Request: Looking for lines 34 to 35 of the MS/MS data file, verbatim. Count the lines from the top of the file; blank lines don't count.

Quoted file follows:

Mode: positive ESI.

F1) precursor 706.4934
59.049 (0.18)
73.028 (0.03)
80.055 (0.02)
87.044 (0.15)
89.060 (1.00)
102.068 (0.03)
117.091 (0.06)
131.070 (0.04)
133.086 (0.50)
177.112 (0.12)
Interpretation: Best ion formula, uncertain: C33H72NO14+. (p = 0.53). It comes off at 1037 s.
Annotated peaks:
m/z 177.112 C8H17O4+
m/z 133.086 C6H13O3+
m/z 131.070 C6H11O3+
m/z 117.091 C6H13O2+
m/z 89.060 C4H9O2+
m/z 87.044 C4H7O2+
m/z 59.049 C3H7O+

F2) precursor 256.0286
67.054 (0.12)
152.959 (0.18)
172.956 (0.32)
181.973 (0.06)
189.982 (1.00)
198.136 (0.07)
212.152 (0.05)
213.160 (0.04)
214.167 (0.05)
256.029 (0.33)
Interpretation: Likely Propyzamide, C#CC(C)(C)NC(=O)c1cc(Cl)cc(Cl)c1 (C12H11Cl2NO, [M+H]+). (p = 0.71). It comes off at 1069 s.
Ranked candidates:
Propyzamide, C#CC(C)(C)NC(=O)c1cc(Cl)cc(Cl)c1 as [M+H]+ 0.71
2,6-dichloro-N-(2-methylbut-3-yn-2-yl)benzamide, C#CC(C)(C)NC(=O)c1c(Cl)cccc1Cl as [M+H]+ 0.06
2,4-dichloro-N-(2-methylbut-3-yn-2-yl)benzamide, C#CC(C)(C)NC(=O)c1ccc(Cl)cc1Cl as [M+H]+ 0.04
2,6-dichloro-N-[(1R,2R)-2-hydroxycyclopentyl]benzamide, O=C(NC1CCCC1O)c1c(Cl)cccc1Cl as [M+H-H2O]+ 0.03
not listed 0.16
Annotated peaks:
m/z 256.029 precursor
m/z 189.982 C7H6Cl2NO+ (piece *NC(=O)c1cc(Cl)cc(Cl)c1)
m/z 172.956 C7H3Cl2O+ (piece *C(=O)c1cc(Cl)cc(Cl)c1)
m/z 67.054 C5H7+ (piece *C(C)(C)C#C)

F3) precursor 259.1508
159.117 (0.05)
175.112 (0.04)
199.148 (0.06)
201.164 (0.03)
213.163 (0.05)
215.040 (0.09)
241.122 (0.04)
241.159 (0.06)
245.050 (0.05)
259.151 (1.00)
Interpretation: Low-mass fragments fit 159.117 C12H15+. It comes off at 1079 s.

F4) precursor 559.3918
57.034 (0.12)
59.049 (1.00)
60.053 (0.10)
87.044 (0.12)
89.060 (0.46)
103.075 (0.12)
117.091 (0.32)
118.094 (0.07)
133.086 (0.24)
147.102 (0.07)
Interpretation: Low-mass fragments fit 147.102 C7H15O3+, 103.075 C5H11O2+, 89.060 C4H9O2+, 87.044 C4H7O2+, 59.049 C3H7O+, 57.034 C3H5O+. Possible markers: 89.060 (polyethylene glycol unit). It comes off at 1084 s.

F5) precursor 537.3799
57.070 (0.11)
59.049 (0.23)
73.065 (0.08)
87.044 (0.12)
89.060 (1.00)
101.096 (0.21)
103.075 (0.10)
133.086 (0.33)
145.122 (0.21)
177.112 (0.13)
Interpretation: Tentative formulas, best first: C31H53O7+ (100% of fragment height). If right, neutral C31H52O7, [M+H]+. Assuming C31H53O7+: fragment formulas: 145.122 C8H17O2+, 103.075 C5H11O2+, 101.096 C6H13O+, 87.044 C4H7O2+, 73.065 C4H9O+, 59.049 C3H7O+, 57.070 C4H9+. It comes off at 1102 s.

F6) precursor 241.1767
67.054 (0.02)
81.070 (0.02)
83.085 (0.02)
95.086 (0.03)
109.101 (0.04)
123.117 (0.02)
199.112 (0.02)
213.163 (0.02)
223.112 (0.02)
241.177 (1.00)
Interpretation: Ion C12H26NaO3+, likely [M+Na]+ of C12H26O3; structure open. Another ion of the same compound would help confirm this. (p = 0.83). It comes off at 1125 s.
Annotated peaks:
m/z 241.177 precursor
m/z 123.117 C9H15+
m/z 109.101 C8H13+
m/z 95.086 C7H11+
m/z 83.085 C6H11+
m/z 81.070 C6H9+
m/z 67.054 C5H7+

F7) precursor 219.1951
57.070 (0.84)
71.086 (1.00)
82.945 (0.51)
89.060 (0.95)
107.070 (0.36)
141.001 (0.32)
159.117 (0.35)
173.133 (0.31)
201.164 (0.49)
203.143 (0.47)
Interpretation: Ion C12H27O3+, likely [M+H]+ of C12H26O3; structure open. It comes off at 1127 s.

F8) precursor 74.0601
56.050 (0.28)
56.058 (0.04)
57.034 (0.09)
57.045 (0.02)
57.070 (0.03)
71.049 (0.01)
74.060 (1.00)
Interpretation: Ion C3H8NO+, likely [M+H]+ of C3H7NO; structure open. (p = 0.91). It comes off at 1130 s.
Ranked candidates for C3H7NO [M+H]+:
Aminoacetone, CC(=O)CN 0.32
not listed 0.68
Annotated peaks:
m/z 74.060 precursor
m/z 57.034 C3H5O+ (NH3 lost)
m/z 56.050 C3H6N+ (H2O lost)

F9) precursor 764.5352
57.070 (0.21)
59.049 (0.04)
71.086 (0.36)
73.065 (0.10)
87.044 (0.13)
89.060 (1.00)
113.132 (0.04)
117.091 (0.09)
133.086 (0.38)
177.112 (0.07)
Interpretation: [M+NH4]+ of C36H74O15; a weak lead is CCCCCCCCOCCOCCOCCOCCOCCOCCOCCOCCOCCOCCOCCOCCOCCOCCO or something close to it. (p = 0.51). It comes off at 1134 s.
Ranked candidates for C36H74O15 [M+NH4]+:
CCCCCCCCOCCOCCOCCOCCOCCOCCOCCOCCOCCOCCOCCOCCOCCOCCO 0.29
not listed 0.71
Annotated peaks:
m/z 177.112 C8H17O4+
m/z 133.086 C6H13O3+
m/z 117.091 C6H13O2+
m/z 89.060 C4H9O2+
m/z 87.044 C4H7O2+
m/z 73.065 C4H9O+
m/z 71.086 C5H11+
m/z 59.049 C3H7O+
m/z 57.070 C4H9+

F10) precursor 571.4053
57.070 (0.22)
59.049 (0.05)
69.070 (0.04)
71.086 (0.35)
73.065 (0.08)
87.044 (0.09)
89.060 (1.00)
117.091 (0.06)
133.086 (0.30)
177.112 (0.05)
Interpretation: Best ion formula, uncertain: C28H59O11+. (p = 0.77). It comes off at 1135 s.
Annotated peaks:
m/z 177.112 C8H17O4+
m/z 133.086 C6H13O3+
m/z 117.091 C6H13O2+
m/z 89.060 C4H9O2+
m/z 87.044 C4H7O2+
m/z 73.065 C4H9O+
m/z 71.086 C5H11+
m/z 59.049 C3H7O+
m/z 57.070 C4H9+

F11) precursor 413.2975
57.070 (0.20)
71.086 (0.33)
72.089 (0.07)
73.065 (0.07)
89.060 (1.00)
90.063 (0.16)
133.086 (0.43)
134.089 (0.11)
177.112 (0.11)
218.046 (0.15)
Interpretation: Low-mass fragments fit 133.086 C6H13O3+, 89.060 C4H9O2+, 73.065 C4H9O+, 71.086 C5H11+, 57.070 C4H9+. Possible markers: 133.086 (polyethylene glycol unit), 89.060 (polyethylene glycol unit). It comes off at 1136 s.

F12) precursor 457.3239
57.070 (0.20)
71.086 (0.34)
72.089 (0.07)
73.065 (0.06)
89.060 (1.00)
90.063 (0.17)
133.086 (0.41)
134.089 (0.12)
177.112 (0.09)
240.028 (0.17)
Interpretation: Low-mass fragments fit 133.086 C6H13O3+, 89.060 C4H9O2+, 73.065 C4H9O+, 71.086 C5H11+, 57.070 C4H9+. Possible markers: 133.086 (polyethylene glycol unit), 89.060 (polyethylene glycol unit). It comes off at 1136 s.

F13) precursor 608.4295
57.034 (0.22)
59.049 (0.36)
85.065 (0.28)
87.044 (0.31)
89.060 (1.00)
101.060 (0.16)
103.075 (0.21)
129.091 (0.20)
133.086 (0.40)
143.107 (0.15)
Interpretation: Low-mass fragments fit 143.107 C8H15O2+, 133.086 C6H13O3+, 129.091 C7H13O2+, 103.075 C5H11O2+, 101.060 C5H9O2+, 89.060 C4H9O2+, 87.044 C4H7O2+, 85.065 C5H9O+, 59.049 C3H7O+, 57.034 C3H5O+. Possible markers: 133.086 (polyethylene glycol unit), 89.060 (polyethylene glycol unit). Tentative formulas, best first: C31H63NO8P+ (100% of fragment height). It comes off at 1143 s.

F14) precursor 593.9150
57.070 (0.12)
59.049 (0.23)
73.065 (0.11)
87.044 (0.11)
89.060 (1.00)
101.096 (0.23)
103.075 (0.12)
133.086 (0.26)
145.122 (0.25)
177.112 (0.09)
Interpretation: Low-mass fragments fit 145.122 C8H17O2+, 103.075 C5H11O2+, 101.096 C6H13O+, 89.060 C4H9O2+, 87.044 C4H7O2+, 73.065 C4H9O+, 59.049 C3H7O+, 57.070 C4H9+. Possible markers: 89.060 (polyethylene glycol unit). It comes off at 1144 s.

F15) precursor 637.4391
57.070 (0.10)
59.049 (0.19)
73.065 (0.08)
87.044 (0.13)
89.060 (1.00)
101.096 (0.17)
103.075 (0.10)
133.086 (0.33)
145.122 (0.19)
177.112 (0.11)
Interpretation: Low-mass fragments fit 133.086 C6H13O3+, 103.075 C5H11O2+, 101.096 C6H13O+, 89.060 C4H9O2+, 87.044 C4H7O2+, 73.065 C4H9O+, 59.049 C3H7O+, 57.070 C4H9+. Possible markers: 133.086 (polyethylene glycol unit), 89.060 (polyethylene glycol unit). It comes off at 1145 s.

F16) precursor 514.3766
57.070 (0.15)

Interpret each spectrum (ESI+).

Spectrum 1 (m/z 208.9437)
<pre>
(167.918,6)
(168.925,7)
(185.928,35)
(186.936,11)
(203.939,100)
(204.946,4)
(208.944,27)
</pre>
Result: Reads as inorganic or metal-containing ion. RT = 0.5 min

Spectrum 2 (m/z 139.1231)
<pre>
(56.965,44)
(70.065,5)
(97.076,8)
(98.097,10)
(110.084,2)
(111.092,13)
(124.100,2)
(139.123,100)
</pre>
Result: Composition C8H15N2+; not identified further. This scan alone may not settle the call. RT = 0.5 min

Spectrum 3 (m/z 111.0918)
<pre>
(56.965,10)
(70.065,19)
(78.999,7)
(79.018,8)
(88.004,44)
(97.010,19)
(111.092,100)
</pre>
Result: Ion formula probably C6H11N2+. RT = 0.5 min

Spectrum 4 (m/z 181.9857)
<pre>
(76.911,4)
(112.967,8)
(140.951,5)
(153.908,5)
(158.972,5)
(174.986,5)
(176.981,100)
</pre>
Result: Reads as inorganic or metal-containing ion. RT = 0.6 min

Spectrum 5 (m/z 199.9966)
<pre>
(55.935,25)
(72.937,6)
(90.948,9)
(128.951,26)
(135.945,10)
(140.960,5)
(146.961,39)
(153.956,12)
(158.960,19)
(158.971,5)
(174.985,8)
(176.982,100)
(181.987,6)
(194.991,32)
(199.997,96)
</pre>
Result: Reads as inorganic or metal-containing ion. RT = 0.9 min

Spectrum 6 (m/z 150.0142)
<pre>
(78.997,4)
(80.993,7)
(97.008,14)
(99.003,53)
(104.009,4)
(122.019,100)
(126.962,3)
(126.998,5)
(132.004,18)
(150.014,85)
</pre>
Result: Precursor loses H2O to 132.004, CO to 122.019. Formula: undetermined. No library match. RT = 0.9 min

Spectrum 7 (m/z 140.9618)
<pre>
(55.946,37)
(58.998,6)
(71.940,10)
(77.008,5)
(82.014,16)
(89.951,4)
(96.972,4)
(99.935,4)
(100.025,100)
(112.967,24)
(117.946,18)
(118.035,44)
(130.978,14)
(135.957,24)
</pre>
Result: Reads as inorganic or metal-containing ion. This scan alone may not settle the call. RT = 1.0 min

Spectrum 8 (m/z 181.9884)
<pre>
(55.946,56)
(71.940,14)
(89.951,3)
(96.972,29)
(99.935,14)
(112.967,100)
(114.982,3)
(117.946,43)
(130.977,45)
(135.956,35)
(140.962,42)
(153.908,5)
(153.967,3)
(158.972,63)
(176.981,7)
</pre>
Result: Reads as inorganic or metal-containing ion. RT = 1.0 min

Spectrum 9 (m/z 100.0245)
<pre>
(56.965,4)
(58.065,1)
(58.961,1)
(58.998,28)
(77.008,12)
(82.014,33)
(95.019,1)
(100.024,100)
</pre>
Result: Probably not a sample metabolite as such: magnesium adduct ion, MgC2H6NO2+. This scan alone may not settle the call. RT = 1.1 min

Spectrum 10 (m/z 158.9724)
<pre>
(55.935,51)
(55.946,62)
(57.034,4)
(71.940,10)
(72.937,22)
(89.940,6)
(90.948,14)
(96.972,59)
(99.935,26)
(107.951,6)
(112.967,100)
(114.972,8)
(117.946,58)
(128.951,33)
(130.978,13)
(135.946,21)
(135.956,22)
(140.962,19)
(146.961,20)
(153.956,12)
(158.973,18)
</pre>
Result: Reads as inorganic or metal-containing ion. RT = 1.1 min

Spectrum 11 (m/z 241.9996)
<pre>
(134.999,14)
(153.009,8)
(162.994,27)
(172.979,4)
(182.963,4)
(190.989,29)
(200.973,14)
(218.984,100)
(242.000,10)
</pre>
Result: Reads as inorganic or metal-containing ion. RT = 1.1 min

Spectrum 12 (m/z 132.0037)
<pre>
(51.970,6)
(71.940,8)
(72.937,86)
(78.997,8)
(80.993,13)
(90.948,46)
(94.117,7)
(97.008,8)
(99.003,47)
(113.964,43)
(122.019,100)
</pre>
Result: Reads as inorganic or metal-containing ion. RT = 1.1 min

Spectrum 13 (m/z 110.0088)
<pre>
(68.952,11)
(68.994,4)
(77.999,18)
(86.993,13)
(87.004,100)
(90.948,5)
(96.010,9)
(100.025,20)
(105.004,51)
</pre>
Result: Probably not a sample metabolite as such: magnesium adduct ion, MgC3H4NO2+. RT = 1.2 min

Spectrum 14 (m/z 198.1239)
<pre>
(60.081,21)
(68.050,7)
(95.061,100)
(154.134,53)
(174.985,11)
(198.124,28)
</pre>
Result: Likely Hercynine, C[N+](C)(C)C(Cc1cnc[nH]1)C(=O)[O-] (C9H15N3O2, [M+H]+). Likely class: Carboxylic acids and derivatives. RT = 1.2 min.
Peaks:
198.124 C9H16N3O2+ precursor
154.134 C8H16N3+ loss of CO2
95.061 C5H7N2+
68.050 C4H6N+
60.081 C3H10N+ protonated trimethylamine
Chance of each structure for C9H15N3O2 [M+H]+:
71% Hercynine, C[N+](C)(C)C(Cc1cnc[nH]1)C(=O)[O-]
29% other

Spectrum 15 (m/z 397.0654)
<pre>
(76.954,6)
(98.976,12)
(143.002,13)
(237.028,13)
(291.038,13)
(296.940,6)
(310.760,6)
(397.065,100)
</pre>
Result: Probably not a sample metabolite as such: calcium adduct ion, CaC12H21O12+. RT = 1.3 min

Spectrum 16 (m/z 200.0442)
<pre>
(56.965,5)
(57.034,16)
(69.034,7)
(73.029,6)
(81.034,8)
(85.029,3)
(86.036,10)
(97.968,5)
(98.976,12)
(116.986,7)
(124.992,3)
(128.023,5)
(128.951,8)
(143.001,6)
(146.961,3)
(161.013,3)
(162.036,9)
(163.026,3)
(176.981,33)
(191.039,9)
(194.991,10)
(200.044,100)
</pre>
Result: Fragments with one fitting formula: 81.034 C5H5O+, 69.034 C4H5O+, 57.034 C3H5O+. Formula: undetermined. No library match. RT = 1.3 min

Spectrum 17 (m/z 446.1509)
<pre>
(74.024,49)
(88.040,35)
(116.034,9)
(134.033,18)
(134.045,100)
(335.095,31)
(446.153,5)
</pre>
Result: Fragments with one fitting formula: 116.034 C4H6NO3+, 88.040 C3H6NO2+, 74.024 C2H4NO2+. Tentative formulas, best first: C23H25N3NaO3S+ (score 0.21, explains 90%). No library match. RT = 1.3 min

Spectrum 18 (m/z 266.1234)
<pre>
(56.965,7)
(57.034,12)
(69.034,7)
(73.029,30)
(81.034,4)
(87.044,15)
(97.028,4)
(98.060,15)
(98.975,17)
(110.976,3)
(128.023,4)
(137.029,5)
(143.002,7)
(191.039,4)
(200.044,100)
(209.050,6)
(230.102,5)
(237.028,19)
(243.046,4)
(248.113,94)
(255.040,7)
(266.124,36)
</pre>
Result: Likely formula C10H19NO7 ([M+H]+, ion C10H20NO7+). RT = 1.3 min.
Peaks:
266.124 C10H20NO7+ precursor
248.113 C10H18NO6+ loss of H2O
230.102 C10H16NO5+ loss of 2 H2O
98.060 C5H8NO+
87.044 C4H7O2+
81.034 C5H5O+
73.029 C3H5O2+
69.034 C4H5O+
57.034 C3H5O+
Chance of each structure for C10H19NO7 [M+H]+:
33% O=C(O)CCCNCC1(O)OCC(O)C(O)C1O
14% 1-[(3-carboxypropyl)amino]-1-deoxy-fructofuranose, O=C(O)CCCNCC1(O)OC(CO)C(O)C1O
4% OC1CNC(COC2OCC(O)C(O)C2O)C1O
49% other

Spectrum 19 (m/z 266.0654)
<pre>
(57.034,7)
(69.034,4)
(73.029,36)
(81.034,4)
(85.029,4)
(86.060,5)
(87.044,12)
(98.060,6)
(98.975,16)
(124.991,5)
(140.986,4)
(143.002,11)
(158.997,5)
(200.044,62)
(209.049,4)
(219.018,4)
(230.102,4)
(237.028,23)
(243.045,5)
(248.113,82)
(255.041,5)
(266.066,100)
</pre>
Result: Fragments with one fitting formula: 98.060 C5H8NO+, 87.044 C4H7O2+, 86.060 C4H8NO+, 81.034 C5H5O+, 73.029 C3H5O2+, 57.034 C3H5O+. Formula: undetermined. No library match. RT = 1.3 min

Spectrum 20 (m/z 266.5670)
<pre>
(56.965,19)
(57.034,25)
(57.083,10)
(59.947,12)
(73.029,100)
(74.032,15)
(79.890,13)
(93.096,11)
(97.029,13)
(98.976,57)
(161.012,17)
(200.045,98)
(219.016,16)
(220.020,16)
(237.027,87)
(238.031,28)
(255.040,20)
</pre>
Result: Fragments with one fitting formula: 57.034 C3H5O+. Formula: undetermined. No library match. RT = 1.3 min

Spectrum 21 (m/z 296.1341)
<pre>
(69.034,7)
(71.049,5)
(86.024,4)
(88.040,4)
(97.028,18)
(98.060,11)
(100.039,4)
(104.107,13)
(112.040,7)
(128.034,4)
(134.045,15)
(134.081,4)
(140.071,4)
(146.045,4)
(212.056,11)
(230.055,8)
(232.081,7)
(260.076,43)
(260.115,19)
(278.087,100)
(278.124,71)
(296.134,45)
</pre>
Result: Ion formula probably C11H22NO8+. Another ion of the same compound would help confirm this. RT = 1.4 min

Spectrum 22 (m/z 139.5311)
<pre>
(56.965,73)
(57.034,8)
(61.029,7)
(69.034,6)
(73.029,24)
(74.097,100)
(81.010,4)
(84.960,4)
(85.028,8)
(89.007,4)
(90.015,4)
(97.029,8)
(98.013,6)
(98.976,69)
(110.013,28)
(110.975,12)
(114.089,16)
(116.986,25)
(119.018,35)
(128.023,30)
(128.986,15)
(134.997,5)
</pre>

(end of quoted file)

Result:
Ranked candidates:
Propyzamide, C#CC(C)(C)NC(=O)c1cc(Cl)cc(Cl)c1 as [M+H]+ 0.71